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When you tell someone about how you grew up in Sri Lanka, their thoughts instantly veer towards golden, sandy beaches lapped by turquoise seas. But in reality, where I grew up couldn’t have been more different.
In actual fact, I spent my childhood living alongside one of South Asia’s largest rubbish dumps. To give you an idea of scale, the rubbish mountain had got so high that, when it finally gave way and collapsed a few years back, it killed almost 30 people and took down around a hundred homes.
The collapse happened on a weekday morning when most people were out at work or school. Had it been an evening or weekend, the death toll could have been devastatingly worse.
With my eyes opened to the global waste crisis from a very early age, living waste-free quickly became a way of life. But, as I dedicated myself to voluntarily raising awareness of the growing throw-away culture that had engulfed so many lives, it suddenly occurred to me that I was doing nothing to address the root cause of the issue.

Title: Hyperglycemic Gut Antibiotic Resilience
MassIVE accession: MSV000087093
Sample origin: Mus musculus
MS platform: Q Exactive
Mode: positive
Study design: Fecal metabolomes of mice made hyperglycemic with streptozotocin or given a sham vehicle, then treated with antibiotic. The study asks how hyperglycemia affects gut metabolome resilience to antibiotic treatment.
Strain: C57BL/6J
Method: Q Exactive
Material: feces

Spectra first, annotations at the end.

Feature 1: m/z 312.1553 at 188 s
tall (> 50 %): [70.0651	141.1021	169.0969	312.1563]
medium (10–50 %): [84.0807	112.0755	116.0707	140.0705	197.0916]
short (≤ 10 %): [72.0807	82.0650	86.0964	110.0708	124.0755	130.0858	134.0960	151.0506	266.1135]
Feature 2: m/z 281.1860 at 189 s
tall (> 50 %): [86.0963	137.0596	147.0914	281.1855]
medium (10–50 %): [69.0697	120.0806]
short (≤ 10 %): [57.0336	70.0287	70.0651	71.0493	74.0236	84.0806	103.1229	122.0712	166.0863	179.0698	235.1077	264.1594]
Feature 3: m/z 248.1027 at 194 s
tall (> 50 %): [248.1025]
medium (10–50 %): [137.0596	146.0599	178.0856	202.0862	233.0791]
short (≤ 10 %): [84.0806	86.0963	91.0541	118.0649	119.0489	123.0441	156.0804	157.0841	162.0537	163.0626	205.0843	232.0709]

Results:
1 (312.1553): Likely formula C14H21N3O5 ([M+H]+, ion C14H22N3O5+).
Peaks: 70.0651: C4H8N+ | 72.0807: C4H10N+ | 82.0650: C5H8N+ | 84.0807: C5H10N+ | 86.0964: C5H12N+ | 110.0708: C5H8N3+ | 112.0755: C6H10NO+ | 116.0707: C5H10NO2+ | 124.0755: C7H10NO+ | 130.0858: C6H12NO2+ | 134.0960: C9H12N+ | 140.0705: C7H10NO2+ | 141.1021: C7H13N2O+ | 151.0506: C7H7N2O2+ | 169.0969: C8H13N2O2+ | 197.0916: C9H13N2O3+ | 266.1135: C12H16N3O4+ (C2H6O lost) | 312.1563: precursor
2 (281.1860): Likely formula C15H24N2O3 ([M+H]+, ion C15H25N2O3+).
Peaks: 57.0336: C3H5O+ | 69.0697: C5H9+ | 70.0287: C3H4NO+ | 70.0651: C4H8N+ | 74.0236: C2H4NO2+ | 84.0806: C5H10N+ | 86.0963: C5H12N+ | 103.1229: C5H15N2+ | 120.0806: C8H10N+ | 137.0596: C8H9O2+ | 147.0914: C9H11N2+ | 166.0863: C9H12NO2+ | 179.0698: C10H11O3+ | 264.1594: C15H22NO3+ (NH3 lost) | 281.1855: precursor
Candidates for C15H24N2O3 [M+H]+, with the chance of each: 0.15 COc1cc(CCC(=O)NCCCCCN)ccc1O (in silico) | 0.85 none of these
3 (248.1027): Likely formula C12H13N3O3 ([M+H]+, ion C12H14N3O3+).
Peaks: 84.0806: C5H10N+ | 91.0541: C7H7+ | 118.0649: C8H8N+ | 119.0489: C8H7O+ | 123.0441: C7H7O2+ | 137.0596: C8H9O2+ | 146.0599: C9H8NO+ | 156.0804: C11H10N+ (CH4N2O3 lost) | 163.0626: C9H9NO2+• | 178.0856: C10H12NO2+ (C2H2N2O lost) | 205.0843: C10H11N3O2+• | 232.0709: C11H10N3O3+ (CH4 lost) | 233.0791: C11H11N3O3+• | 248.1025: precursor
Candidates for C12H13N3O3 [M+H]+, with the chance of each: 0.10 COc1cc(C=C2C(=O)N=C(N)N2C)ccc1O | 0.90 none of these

I was merely attempting to treat the symptoms. I had to do more.
I realised that mass manufacturing and linear supply chains, where perfectly recyclable and reusable materials are simply cast aside when a product reaches the end of its life or is no longer wanted, were never going to be disrupted unless there was a viable alternative that consumers would readily buy into.
In 2019, I set up Kola Project as a not-for-profit endeavour with the aim of raising awareness of the worldwide waste crisis. But by 2020, it had become clear that if I was going to help make a difference, then I would have to take things a step further.
So, in late 2020, I decided to pivot Kola Project to the next level, offering a tangible solution for consumers who I knew by now were actively seeking a sustainable, waste-free retail experience.
That tangible solution? Circular shopping.
I hope to use this valuable experience to fulfill my dream. A dream that one day, waste-free circular shopping will become second nature. And Kola Project is just the beginning.
Kola Project aims to transform consumption culture. Our circular shopping model, where we buy back our products and turn them into new ones, is a fresh approach in the design and consumer shopping space. And I’m confident that it will be a bold first step towards radical change.
Maneesha Wijesinghe, Founder: Kola Project